• What have been the most effective approaches for guiding others toward redirection? [35:26]
  • Creating change from the inside out. [38:23]
  • Are there patterns that lead to people straying from their path? What can be done to help them back once such a pattern has been identified? [39:48]
  • Did anything from Jason’s gang experience translate into something he can use in a positive way today? [42:35]
  • The others weigh in on Jason’s skills, reputation, and values. [44:11]
  • Where would these men like to be in three years, and what are they doing to pave the way there? [45:49]
  • Ian’s answer. [45:54]
  • Jason’s answer. [47:34]
  • What keeps them going? What would make them look back on their time here with pride? [47:59]
  • Tools helpful for nudging others toward a better path. [49:09]
  • Practical and purpose-driven questions that lead to problem solving. [50:27]
  • How does Ian look back on the crimes that got him sentenced to prison? [52:59]
  • Resisting temptation or recovering from a relapse. [54:40]
  • Ian tries to lead by example, but even he loses his cool sometimes. He shares one incident and how he managed to de-escalate it. [55:51]
  • Jason tries to foresee possible outcomes and avoid escalation from the get-go, but understands that variables can throw a wrench in any plan. [1:00:00]
  • Brandon admits he loses his cool and snaps fairly regularly. He tries to run through a mental checklist to take a breath before saying something regrettable and leans on the other two for help on this front. Here’s one story where he overcame these urges and did the right thing. [1:01:16]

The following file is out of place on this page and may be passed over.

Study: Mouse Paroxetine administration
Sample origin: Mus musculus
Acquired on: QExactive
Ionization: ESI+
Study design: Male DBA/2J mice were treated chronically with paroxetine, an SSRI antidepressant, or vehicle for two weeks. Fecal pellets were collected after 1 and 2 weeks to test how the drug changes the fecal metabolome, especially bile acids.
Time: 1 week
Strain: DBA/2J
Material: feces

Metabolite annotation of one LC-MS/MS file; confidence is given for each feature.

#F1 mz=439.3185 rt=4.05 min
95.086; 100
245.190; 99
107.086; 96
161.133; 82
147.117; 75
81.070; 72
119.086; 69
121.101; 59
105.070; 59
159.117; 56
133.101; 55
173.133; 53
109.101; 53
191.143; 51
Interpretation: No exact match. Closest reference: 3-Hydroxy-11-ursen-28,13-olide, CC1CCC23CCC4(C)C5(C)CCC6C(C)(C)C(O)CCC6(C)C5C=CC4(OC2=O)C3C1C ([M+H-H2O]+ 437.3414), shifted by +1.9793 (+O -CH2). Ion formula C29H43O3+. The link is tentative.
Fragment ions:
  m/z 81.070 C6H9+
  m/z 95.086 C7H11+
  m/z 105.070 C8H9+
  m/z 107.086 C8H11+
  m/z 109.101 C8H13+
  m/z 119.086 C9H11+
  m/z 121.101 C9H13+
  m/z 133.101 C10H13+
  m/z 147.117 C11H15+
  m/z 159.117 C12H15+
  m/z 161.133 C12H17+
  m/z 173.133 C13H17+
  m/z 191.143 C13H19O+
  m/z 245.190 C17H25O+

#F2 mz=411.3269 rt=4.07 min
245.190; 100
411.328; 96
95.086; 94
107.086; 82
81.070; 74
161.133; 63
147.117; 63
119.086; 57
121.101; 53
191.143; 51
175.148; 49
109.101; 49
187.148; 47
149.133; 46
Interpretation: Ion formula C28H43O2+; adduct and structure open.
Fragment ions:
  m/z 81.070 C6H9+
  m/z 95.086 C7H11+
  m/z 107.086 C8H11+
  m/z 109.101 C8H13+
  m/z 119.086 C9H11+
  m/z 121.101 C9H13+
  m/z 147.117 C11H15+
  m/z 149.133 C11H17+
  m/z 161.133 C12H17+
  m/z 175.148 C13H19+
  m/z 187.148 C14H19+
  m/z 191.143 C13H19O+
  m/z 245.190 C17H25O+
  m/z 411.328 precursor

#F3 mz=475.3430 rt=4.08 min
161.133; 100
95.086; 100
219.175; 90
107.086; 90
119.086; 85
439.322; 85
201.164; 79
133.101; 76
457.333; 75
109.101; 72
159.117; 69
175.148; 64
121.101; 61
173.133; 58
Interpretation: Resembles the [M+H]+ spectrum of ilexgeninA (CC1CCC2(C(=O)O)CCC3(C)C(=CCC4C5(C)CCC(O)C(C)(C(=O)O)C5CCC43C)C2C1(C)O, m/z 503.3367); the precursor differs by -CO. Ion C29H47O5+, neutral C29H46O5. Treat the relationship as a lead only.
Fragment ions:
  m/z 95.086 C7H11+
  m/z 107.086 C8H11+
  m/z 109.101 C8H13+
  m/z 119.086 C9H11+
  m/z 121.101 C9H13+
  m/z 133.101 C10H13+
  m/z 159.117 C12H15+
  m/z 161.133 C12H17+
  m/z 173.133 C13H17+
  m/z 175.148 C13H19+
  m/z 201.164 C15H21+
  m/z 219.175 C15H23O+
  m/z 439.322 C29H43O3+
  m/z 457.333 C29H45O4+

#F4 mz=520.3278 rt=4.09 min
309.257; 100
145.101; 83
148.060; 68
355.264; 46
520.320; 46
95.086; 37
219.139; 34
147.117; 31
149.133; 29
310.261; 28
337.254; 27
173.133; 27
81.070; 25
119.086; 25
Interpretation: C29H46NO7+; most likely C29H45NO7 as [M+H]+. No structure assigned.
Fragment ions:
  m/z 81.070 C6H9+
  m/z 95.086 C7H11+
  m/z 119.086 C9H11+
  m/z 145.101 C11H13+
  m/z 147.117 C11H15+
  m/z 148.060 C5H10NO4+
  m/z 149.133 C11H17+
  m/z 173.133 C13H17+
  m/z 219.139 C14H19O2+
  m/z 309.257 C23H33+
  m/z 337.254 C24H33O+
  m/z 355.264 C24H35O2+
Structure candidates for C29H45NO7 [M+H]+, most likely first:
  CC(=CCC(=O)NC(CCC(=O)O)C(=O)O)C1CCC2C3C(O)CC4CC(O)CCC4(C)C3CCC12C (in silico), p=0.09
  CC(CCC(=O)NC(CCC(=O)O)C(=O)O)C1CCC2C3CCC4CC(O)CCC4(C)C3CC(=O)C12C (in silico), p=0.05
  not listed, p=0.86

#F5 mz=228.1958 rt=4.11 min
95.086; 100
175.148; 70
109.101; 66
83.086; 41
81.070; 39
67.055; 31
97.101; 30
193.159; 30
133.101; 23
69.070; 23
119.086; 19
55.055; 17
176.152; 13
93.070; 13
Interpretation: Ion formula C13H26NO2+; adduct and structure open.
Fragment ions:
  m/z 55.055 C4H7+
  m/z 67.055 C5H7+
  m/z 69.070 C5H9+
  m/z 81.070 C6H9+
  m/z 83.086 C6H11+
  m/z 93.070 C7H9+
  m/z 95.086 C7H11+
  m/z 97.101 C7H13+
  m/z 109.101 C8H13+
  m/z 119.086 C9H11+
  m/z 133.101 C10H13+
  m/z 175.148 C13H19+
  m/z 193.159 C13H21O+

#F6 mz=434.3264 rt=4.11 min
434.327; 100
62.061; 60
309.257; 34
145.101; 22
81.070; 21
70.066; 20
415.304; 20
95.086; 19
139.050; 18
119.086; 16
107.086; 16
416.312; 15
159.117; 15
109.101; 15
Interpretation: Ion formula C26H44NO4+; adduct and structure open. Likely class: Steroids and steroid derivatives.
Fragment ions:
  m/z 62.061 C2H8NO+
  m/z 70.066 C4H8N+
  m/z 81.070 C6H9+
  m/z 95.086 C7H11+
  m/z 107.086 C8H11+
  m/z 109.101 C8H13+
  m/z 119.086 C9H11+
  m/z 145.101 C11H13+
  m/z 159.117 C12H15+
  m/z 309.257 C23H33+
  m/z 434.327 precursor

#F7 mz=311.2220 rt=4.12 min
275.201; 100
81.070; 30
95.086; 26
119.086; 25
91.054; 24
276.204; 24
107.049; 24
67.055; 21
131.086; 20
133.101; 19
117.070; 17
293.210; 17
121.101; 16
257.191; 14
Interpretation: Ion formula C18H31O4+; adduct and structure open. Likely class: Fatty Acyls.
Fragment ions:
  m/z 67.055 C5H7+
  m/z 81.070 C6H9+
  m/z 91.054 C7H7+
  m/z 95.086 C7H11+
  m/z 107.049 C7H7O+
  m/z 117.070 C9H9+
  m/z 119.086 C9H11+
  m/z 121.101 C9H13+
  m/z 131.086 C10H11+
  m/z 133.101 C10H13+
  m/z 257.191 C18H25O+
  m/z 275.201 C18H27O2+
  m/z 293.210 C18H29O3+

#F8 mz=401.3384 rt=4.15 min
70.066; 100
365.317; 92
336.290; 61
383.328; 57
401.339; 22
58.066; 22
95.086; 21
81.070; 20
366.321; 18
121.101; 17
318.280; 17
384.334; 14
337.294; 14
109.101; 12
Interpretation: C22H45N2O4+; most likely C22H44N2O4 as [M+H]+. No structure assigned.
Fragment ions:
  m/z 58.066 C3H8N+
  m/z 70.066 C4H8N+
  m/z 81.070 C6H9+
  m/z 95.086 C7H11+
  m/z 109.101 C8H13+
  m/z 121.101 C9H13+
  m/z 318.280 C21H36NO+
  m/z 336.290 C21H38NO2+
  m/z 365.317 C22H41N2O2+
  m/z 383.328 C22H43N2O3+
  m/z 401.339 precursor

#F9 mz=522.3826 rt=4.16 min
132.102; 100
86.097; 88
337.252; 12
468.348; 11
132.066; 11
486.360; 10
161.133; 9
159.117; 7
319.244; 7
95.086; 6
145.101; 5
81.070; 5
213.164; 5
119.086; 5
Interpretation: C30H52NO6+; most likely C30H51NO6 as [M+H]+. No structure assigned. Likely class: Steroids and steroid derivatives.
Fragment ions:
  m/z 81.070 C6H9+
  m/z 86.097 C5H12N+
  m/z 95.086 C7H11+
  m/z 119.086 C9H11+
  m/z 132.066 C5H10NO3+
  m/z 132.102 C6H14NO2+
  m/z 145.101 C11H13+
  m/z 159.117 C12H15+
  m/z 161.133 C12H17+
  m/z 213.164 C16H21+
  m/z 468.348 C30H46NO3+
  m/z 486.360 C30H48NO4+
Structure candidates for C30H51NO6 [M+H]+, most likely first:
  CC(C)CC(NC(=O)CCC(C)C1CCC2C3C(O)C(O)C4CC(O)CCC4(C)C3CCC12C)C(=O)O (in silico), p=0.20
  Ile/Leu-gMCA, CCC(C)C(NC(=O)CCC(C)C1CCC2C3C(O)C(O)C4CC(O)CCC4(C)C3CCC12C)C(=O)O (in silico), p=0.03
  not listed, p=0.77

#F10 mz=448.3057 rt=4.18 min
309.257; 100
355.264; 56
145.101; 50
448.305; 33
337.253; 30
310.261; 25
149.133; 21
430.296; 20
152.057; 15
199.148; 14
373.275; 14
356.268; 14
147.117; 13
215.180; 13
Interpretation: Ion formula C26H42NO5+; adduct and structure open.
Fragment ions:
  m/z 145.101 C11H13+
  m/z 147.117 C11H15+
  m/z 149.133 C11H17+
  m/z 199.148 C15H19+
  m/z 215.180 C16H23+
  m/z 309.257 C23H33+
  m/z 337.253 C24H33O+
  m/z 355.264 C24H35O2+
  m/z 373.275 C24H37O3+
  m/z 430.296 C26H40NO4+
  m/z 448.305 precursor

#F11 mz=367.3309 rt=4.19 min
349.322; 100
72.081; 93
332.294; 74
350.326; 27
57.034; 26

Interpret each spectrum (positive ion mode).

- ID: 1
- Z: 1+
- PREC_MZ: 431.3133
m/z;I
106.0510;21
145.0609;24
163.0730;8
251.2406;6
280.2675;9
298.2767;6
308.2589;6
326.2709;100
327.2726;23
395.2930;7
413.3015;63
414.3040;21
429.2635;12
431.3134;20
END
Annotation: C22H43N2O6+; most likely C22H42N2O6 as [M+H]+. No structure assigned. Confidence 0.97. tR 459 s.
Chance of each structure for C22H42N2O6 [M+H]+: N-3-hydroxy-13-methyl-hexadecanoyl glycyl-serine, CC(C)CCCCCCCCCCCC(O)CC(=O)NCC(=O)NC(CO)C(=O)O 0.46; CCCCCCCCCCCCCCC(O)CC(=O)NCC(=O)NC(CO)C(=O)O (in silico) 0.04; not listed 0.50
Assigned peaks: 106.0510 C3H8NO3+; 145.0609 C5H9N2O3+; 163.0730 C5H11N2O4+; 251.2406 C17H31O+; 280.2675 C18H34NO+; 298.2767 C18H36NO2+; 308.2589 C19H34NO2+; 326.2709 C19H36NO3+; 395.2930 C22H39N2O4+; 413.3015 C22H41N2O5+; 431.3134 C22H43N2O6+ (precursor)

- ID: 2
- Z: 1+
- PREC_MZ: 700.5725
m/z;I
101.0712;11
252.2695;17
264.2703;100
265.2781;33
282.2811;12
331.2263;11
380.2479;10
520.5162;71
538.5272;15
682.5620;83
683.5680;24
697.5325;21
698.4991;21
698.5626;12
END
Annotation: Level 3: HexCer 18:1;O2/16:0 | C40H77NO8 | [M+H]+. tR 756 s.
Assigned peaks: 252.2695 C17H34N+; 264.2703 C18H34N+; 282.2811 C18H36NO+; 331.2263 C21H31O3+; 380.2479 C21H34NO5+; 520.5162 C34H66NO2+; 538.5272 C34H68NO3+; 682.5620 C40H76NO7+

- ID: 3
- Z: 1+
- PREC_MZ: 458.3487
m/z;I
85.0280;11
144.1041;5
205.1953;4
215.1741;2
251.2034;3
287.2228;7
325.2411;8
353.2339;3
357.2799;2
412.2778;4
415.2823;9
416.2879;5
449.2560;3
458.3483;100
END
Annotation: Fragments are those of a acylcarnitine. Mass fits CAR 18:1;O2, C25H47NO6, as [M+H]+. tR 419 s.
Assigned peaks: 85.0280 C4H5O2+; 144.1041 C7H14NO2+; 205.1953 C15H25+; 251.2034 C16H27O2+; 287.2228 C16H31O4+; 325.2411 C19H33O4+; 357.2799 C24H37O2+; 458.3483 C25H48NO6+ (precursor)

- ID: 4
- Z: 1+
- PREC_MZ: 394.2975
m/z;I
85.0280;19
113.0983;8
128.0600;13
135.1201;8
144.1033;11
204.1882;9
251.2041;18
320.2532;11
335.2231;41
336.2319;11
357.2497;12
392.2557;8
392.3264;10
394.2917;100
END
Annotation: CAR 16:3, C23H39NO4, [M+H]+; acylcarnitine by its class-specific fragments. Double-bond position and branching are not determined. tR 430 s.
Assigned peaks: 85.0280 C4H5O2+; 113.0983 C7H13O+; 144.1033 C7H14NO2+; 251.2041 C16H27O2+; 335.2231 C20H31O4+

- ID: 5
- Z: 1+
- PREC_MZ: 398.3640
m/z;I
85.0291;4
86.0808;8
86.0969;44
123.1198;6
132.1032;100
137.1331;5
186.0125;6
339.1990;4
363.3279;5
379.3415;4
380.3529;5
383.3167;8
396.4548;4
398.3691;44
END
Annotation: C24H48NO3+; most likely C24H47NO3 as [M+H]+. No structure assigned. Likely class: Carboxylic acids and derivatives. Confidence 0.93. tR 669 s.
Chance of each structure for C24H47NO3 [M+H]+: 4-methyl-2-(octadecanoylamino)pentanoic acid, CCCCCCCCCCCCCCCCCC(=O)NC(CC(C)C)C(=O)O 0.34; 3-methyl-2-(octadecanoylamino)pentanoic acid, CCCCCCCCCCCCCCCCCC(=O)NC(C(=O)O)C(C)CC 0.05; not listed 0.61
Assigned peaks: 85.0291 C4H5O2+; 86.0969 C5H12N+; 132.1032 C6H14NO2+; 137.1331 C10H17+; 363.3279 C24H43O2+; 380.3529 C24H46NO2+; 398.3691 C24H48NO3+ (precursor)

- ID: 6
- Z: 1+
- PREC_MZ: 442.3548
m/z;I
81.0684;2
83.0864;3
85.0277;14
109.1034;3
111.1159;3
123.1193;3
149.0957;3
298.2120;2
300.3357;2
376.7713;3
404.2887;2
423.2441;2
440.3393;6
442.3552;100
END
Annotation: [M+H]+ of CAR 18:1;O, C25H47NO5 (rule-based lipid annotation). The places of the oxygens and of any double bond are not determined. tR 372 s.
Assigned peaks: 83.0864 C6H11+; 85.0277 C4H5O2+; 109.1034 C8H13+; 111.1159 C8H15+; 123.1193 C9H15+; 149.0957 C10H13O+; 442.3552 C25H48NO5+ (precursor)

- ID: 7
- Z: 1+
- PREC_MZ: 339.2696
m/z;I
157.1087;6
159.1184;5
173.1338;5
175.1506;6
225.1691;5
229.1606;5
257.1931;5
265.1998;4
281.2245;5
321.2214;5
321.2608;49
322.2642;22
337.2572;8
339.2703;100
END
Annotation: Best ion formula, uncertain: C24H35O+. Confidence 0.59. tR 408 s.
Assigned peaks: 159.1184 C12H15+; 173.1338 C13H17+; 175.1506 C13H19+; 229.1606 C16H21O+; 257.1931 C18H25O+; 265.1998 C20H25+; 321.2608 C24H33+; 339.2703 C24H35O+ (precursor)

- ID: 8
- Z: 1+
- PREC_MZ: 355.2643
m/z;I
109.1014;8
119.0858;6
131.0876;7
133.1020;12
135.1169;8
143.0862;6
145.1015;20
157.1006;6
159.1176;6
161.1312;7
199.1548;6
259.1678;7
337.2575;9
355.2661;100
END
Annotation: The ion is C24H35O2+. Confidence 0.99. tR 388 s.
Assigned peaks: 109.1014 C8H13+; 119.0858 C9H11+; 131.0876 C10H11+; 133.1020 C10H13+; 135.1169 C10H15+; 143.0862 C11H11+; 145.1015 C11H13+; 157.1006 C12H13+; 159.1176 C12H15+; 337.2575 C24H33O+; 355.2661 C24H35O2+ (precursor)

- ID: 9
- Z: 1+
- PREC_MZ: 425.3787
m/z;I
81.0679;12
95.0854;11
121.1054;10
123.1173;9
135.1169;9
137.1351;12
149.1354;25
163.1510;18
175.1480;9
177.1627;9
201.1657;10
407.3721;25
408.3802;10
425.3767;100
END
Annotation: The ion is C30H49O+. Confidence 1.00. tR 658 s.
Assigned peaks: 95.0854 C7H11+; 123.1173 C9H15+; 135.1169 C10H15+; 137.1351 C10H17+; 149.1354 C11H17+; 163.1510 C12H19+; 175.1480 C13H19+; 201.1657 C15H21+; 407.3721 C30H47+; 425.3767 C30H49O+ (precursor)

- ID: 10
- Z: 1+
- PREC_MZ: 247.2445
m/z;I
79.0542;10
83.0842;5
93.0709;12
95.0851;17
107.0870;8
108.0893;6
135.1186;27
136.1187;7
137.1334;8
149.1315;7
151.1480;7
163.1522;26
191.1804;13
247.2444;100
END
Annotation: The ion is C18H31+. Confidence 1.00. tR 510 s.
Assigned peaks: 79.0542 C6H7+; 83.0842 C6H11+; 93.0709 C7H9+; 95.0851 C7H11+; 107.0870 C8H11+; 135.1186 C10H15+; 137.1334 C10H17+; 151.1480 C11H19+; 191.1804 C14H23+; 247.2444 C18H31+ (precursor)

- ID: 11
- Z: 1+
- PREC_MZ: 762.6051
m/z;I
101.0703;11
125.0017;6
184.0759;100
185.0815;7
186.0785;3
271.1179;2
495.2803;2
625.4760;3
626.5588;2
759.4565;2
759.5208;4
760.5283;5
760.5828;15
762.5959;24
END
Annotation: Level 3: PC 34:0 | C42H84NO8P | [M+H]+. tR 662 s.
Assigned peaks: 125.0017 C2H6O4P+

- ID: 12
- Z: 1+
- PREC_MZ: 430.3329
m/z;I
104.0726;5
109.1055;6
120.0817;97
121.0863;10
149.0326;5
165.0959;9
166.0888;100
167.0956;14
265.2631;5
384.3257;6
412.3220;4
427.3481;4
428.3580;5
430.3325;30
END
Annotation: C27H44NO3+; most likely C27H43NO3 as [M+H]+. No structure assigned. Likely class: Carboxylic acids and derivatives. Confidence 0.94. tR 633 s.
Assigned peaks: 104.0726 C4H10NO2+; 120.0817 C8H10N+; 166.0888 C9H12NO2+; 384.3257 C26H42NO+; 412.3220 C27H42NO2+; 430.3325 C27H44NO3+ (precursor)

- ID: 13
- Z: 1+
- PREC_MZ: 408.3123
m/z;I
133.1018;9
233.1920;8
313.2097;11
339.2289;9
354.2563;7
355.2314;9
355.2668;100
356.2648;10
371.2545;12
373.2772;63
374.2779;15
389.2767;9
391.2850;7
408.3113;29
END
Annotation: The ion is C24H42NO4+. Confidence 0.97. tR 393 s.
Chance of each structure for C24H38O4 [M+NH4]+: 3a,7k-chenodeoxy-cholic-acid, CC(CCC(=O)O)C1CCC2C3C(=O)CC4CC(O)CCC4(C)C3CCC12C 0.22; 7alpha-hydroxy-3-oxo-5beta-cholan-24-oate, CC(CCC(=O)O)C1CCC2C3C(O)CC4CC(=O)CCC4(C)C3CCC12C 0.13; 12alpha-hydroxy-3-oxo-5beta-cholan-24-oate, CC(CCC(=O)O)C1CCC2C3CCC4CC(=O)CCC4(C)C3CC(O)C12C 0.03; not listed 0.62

• Where would Brandon like to be three years from now? [1:06:26]
  • These three produce the Kern Valley 180 Podcast. How did this come about, and what are the logistics? Is it available to people outside the system? [1:07:13]
  • Ian asks what compelled me to come to a level four maximum security prison and sit down with them. [1:10:13]
  • Ian explains one of the podcast’s main goals. [1:12:39]
  • Jason asks how I come up with questions for understanding what makes people tick. [1:15:59]
  • Ian’s parting thoughts. [1:22:58]
  • Brandon’s parting thoughts. [1:23:51]
  • Jason’s parting thoughts. [1:24:44]
  • My parting thoughts. [1:25:29]

PEOPLE MENTIONED

Posted on: June 25, 2018.

Please check out Tribe of Mentors, my newest book, which shares short, tactical life advice from 100+ world-class performers. Many of the world's most famous entrepreneurs, athletes, investors, poker players, and artists are part of the book. The tips and strategies in Tribe of Mentors have already changed my life, and I hope the same for you. Click here for a sample chapter and full details. Roughly 90% of the guests have never appeared on my podcast.